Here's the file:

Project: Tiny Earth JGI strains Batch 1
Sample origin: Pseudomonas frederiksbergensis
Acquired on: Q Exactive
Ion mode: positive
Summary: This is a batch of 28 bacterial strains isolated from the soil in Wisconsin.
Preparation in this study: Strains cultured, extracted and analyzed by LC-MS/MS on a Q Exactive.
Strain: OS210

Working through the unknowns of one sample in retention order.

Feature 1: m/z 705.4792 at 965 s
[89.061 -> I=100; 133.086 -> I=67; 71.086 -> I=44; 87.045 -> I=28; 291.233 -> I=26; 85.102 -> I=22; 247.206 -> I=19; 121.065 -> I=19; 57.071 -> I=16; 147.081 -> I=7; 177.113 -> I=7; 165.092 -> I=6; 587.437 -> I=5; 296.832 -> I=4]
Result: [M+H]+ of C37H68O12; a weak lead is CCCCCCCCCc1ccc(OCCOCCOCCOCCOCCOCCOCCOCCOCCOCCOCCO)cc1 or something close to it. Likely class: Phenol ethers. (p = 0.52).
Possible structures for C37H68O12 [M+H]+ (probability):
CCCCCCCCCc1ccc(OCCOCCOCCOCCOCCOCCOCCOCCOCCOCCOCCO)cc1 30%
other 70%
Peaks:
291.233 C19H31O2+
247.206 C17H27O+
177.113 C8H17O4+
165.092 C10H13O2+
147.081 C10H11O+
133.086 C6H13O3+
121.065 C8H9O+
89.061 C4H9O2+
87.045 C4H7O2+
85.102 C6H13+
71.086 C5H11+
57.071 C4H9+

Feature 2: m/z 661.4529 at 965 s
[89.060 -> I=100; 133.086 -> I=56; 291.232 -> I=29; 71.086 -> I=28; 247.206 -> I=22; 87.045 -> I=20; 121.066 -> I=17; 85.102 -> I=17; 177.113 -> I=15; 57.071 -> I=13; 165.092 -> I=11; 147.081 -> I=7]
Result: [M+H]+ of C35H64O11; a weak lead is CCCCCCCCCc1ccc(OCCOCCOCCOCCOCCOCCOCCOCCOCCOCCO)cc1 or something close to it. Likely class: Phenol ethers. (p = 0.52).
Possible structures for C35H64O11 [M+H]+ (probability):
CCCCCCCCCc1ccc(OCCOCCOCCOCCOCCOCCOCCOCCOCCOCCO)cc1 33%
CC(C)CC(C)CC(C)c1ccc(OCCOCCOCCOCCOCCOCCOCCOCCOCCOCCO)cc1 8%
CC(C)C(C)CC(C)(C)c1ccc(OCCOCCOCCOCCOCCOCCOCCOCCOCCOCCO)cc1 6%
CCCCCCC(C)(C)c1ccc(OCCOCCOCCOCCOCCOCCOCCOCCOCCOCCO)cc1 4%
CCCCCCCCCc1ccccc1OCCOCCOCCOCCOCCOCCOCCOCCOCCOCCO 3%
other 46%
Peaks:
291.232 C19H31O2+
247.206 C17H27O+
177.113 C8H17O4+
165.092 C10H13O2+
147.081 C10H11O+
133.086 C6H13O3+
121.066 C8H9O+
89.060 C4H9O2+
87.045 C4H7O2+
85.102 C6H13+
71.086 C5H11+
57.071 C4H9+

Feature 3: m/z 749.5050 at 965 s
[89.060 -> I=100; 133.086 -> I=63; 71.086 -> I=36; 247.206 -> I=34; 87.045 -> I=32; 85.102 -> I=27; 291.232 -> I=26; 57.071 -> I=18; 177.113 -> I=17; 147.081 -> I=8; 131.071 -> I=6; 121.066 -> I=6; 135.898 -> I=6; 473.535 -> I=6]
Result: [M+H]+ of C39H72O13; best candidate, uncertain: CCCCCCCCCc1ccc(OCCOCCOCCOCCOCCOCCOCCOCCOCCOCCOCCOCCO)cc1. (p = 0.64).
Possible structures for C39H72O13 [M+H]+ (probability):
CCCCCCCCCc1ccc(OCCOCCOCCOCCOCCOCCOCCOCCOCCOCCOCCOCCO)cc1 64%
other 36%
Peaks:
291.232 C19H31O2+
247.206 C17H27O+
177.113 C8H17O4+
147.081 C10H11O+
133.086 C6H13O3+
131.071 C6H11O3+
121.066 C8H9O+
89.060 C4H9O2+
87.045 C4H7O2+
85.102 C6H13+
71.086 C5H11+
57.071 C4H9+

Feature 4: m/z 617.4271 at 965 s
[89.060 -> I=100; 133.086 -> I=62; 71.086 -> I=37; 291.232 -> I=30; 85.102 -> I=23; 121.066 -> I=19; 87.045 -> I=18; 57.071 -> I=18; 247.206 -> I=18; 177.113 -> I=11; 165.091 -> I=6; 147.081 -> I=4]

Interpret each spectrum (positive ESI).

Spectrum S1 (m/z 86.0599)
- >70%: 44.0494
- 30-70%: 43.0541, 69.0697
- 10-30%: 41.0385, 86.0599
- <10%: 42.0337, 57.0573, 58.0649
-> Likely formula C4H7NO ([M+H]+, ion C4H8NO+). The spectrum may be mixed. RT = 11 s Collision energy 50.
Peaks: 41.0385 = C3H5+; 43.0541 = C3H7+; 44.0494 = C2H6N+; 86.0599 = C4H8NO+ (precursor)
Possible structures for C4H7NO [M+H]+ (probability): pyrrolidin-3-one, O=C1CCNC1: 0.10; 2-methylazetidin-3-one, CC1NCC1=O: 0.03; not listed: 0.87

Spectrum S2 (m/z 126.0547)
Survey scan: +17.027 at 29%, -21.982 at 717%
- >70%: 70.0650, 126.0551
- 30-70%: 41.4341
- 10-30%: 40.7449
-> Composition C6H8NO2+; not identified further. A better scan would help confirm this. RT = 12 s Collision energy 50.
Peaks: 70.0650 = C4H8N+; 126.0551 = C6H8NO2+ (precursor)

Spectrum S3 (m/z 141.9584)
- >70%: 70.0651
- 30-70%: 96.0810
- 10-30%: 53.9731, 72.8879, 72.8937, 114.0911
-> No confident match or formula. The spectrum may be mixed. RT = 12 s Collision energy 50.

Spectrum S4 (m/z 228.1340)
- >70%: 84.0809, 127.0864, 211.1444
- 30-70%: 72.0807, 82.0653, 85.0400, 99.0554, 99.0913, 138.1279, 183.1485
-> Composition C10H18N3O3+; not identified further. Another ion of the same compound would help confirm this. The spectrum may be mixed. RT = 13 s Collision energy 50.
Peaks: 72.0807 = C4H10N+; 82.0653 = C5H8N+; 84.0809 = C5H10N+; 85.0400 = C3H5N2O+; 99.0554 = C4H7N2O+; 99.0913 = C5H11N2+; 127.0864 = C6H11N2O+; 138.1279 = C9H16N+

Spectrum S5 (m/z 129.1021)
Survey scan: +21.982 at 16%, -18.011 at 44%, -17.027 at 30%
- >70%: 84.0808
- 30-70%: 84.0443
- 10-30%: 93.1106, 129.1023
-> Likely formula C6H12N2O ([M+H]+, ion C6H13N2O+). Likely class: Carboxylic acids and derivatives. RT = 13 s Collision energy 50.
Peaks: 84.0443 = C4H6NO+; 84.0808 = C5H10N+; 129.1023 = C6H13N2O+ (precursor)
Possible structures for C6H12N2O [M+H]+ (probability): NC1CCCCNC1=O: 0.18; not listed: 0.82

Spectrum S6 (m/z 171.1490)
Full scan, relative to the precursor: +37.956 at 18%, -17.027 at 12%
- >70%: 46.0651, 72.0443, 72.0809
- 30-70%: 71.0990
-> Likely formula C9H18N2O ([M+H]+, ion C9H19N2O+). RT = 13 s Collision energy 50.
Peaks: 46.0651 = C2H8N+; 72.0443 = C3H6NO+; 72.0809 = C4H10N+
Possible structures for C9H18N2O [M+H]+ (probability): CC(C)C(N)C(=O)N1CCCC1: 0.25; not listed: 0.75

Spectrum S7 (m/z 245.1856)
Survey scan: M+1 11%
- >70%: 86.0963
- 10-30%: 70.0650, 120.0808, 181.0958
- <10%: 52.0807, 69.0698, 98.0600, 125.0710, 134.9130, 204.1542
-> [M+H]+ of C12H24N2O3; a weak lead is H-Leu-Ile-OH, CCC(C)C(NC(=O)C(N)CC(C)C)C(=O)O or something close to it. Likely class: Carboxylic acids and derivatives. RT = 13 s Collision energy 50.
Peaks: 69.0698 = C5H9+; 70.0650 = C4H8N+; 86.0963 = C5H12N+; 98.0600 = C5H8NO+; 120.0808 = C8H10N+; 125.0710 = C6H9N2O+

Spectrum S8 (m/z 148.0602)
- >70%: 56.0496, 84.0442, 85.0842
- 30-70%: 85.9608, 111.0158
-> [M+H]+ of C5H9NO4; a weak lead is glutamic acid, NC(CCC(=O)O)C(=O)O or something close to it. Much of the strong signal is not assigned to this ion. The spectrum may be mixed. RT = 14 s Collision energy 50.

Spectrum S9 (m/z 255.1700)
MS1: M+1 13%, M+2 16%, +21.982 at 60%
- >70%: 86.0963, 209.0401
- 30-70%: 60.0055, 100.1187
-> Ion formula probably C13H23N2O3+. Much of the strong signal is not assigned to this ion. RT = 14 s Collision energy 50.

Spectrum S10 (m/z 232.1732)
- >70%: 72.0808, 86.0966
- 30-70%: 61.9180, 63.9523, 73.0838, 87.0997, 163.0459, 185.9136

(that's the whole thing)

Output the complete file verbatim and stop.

Project: Tiny Earth JGI strains Batch 1
Sample origin: Pseudomonas frederiksbergensis
Acquired on: Q Exactive
Ion mode: positive
Summary: This is a batch of 28 bacterial strains isolated from the soil in Wisconsin.
Preparation in this study: Strains cultured, extracted and analyzed by LC-MS/MS on a Q Exactive.
Strain: OS210

Working through the unknowns of one sample in retention order.

Feature 1: m/z 705.4792 at 965 s
[89.061 -> I=100; 133.086 -> I=67; 71.086 -> I=44; 87.045 -> I=28; 291.233 -> I=26; 85.102 -> I=22; 247.206 -> I=19; 121.065 -> I=19; 57.071 -> I=16; 147.081 -> I=7; 177.113 -> I=7; 165.092 -> I=6; 587.437 -> I=5; 296.832 -> I=4]
Result: [M+H]+ of C37H68O12; a weak lead is CCCCCCCCCc1ccc(OCCOCCOCCOCCOCCOCCOCCOCCOCCOCCOCCO)cc1 or something close to it. Likely class: Phenol ethers. (p = 0.52).
Possible structures for C37H68O12 [M+H]+ (probability):
CCCCCCCCCc1ccc(OCCOCCOCCOCCOCCOCCOCCOCCOCCOCCOCCO)cc1 30%
other 70%
Peaks:
291.233 C19H31O2+
247.206 C17H27O+
177.113 C8H17O4+
165.092 C10H13O2+
147.081 C10H11O+
133.086 C6H13O3+
121.065 C8H9O+
89.061 C4H9O2+
87.045 C4H7O2+
85.102 C6H13+
71.086 C5H11+
57.071 C4H9+

Feature 2: m/z 661.4529 at 965 s
[89.060 -> I=100; 133.086 -> I=56; 291.232 -> I=29; 71.086 -> I=28; 247.206 -> I=22; 87.045 -> I=20; 121.066 -> I=17; 85.102 -> I=17; 177.113 -> I=15; 57.071 -> I=13; 165.092 -> I=11; 147.081 -> I=7]
Result: [M+H]+ of C35H64O11; a weak lead is CCCCCCCCCc1ccc(OCCOCCOCCOCCOCCOCCOCCOCCOCCOCCO)cc1 or something close to it. Likely class: Phenol ethers. (p = 0.52).
Possible structures for C35H64O11 [M+H]+ (probability):
CCCCCCCCCc1ccc(OCCOCCOCCOCCOCCOCCOCCOCCOCCOCCO)cc1 33%
CC(C)CC(C)CC(C)c1ccc(OCCOCCOCCOCCOCCOCCOCCOCCOCCOCCO)cc1 8%
CC(C)C(C)CC(C)(C)c1ccc(OCCOCCOCCOCCOCCOCCOCCOCCOCCOCCO)cc1 6%
CCCCCCC(C)(C)c1ccc(OCCOCCOCCOCCOCCOCCOCCOCCOCCOCCO)cc1 4%
CCCCCCCCCc1ccccc1OCCOCCOCCOCCOCCOCCOCCOCCOCCOCCO 3%
other 46%
Peaks:
291.232 C19H31O2+
247.206 C17H27O+
177.113 C8H17O4+
165.092 C10H13O2+
147.081 C10H11O+
133.086 C6H13O3+
121.066 C8H9O+
89.060 C4H9O2+
87.045 C4H7O2+
85.102 C6H13+
71.086 C5H11+
57.071 C4H9+

Feature 3: m/z 749.5050 at 965 s
[89.060 -> I=100; 133.086 -> I=63; 71.086 -> I=36; 247.206 -> I=34; 87.045 -> I=32; 85.102 -> I=27; 291.232 -> I=26; 57.071 -> I=18; 177.113 -> I=17; 147.081 -> I=8; 131.071 -> I=6; 121.066 -> I=6; 135.898 -> I=6; 473.535 -> I=6]
Result: [M+H]+ of C39H72O13; best candidate, uncertain: CCCCCCCCCc1ccc(OCCOCCOCCOCCOCCOCCOCCOCCOCCOCCOCCOCCO)cc1. (p = 0.64).
Possible structures for C39H72O13 [M+H]+ (probability):
CCCCCCCCCc1ccc(OCCOCCOCCOCCOCCOCCOCCOCCOCCOCCOCCOCCO)cc1 64%
other 36%
Peaks:
291.232 C19H31O2+
247.206 C17H27O+
177.113 C8H17O4+
147.081 C10H11O+
133.086 C6H13O3+
131.071 C6H11O3+
121.066 C8H9O+
89.060 C4H9O2+
87.045 C4H7O2+
85.102 C6H13+
71.086 C5H11+
57.071 C4H9+

Feature 4: m/z 617.4271 at 965 s
[89.060 -> I=100; 133.086 -> I=62; 71.086 -> I=37; 291.232 -> I=30; 85.102 -> I=23; 121.066 -> I=19; 87.045 -> I=18; 57.071 -> I=18; 247.206 -> I=18; 177.113 -> I=11; 165.091 -> I=6; 147.081 -> I=4]

Interpret each spectrum (positive ESI).

Spectrum S1 (m/z 86.0599)
- >70%: 44.0494
- 30-70%: 43.0541, 69.0697
- 10-30%: 41.0385, 86.0599
- <10%: 42.0337, 57.0573, 58.0649
-> Likely formula C4H7NO ([M+H]+, ion C4H8NO+). The spectrum may be mixed. RT = 11 s Collision energy 50.
Peaks: 41.0385 = C3H5+; 43.0541 = C3H7+; 44.0494 = C2H6N+; 86.0599 = C4H8NO+ (precursor)
Possible structures for C4H7NO [M+H]+ (probability): pyrrolidin-3-one, O=C1CCNC1: 0.10; 2-methylazetidin-3-one, CC1NCC1=O: 0.03; not listed: 0.87

Spectrum S2 (m/z 126.0547)
Survey scan: +17.027 at 29%, -21.982 at 717%
- >70%: 70.0650, 126.0551
- 30-70%: 41.4341
- 10-30%: 40.7449
-> Composition C6H8NO2+; not identified further. A better scan would help confirm this. RT = 12 s Collision energy 50.
Peaks: 70.0650 = C4H8N+; 126.0551 = C6H8NO2+ (precursor)

Spectrum S3 (m/z 141.9584)
- >70%: 70.0651
- 30-70%: 96.0810
- 10-30%: 53.9731, 72.8879, 72.8937, 114.0911
-> No confident match or formula. The spectrum may be mixed. RT = 12 s Collision energy 50.

Spectrum S4 (m/z 228.1340)
- >70%: 84.0809, 127.0864, 211.1444
- 30-70%: 72.0807, 82.0653, 85.0400, 99.0554, 99.0913, 138.1279, 183.1485
-> Composition C10H18N3O3+; not identified further. Another ion of the same compound would help confirm this. The spectrum may be mixed. RT = 13 s Collision energy 50.
Peaks: 72.0807 = C4H10N+; 82.0653 = C5H8N+; 84.0809 = C5H10N+; 85.0400 = C3H5N2O+; 99.0554 = C4H7N2O+; 99.0913 = C5H11N2+; 127.0864 = C6H11N2O+; 138.1279 = C9H16N+

Spectrum S5 (m/z 129.1021)
Survey scan: +21.982 at 16%, -18.011 at 44%, -17.027 at 30%
- >70%: 84.0808
- 30-70%: 84.0443
- 10-30%: 93.1106, 129.1023
-> Likely formula C6H12N2O ([M+H]+, ion C6H13N2O+). Likely class: Carboxylic acids and derivatives. RT = 13 s Collision energy 50.
Peaks: 84.0443 = C4H6NO+; 84.0808 = C5H10N+; 129.1023 = C6H13N2O+ (precursor)
Possible structures for C6H12N2O [M+H]+ (probability): NC1CCCCNC1=O: 0.18; not listed: 0.82

Spectrum S6 (m/z 171.1490)
Full scan, relative to the precursor: +37.956 at 18%, -17.027 at 12%
- >70%: 46.0651, 72.0443, 72.0809
- 30-70%: 71.0990
-> Likely formula C9H18N2O ([M+H]+, ion C9H19N2O+). RT = 13 s Collision energy 50.
Peaks: 46.0651 = C2H8N+; 72.0443 = C3H6NO+; 72.0809 = C4H10N+
Possible structures for C9H18N2O [M+H]+ (probability): CC(C)C(N)C(=O)N1CCCC1: 0.25; not listed: 0.75

Spectrum S7 (m/z 245.1856)
Survey scan: M+1 11%
- >70%: 86.0963
- 10-30%: 70.0650, 120.0808, 181.0958
- <10%: 52.0807, 69.0698, 98.0600, 125.0710, 134.9130, 204.1542
-> [M+H]+ of C12H24N2O3; a weak lead is H-Leu-Ile-OH, CCC(C)C(NC(=O)C(N)CC(C)C)C(=O)O or something close to it. Likely class: Carboxylic acids and derivatives. RT = 13 s Collision energy 50.
Peaks: 69.0698 = C5H9+; 70.0650 = C4H8N+; 86.0963 = C5H12N+; 98.0600 = C5H8NO+; 120.0808 = C8H10N+; 125.0710 = C6H9N2O+

Spectrum S8 (m/z 148.0602)
- >70%: 56.0496, 84.0442, 85.0842
- 30-70%: 85.9608, 111.0158
-> [M+H]+ of C5H9NO4; a weak lead is glutamic acid, NC(CCC(=O)O)C(=O)O or something close to it. Much of the strong signal is not assigned to this ion. The spectrum may be mixed. RT = 14 s Collision energy 50.

Spectrum S9 (m/z 255.1700)
MS1: M+1 13%, M+2 16%, +21.982 at 60%
- >70%: 86.0963, 209.0401
- 30-70%: 60.0055, 100.1187
-> Ion formula probably C13H23N2O3+. Much of the strong signal is not assigned to this ion. RT = 14 s Collision energy 50.

Spectrum S10 (m/z 232.1732)
- >70%: 72.0808, 86.0966
- 30-70%: 61.9180, 63.9523, 73.0838, 87.0997, 163.0459, 185.9136